A few quiet classrooms, normally dormant on Saturdays, that sit on the SBCC campus will be the site of a new partnership that aims to provide local residents a chance to get — or finish — their business degrees.
The partnership is between the business school at CSU Channel Islands and SBCC, and the ink had barely dried on the signed agreement when CSUCI President Richard Rush said the school hopes to expand to more programs besides business.
The five-year agreement between the two schools will hold CSU accountable for the academic and administrative portions, while SBCC will provide the facilities. Offered through CSUCI’s Martin V. Smith School of Business & Economics, students will be able to work toward a bachelor of science degree in business.
The normally unused classrooms at SBCC are being rented by CSUCI at a cost of $20 an hour, expanding CSUCI’s reach to students, and giving SBCC more opportunities within the already packed business program.
“It’s really a win-win for all of us,” SBCC President Andreea Serban told a small audience gathered for the signing Wednesday in the Luria Conference and Press Center at the top of La Playa Stadium. “We hope it’s just the beginning for many other opportunities to work together.”
The program will begin in the fall of 2011, and will allow a group, or cohort, of 30 students to take one or two courses per 12-week term on Saturdays at SBCC’s campus. Serban said that every semester, more than 40 percent of the 20,000 students come to the college with the goal of transferring.
“Transfer is definitely a key aspect of our mission as defined by the education code and the goal of many of our students,” she said.
SBCC has transfer programs with 10 universities, and continuing to expand that effort is important to the school, Serban said. Expanding those transfer agreements to in-state private universities as well as out-of-state schools also is a priority.
The model the school signed off on Wednesday might just be the future for cash-strapped universities and colleges wanting to expand their reach. With the difficulty of getting to classes on a campus such as CSUCI, the program will reach out to working people and students typically unrepresented, said Rush, adding that transfer programs are something the school is “very, very interested in.”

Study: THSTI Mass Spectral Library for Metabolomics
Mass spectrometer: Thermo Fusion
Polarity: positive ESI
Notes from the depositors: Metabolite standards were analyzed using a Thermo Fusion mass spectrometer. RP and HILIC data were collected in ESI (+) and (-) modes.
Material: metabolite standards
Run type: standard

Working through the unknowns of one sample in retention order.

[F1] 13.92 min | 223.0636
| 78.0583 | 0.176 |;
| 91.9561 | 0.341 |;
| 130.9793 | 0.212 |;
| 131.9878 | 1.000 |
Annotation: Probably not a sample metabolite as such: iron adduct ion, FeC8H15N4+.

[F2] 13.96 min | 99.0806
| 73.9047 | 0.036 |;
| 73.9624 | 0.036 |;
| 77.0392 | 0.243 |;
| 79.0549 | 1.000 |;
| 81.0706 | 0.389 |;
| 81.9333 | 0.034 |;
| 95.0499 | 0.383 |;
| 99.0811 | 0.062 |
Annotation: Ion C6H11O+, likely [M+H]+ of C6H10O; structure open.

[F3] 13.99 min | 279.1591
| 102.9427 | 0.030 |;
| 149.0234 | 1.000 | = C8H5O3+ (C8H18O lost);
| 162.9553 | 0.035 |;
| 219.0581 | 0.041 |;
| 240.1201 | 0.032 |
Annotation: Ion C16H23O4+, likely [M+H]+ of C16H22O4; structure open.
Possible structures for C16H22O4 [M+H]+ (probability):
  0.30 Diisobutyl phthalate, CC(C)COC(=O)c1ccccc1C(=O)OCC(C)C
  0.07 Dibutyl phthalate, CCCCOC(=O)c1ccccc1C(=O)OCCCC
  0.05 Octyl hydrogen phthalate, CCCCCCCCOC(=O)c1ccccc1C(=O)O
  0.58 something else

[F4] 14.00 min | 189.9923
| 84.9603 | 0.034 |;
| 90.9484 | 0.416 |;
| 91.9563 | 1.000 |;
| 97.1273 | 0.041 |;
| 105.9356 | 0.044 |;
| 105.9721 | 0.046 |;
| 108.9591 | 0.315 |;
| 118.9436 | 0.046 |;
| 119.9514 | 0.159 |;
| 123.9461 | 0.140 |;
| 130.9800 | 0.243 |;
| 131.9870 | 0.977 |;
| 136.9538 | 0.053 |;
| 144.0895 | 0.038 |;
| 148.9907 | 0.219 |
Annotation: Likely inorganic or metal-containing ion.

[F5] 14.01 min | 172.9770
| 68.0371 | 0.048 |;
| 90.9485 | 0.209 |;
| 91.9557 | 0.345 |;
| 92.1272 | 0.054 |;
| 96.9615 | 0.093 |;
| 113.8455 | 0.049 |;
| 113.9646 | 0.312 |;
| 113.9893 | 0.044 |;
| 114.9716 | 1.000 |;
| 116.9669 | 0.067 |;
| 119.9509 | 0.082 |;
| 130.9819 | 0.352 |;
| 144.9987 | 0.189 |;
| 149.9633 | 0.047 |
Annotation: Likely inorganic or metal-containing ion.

“In the current economy, there is nothing more important than partnerships and collaborations. Why go anywhere else?” said Serban, gesturing to the view of the Pacific Ocean seen from the press box.
Rush said the program has been something he has wanted to do for years.
“We are delighted and honored that Santa Barbara City College would want to enter into this partnership with us,” he said, adding that an expanded partnership is the goal, and that the school would like to pursue other degrees as well. “Five years is just the very beginning. You’ve invited us here, and we’ve moved into the mother-in-law’s unit,” he said to laughs.
Since the Donahoe Act of 1960, transferring has been an idea and a goal for people coming out of community colleges. Over the decades, Rush said, there’s been a lot of conversation about how transfers have become difficult — but easily changed — obstacles, he said.
“By coming here, right on to the Santa Barbara City College campus, we have wiped away a number of those obstacles,” he said.
Demand for the 30 slots is expected to be very large, according to Bill Cordero, associate dean of business at CSUCI, and that according to demands studies the university has done in the Santa Barbara area, the business degree is one of the most sought after.
Cordero said he has another concern: the number of students exceeding the number of slots.
“We had the same experience when we started an MBA program in the Camarillo area,” he said. “We started with nine students, and then all the sudden we had three cohorts of 20 students each.”
CSUCI’s business program has a small business institute, and the school has different emphases, one of which is a focus on entrepreneurship, and exploring partnerships with the Scheinfeld Center for Entrepreneurship and Innovation at SBCC most likely will be included moving forward.
“Small businesses are the engine of the U.S. economy,” Serban said. “I would hope that as we look at this partnership further, we could take a look at that area.”
The degree would take two years to finish. Officials say it works out to about $16,000 in cost, and there’s financial aid available.
Rush said that in the future, the program could possibly allow teachers living in Santa Barbara to broadcast classes back to CSUCI.
“With technology, we’re beyond e-mail, we’re beyond texting,” he said. “The world is the limit now.”
— Noozhawk staff writer Lara Cooper can be reached at email@example.com.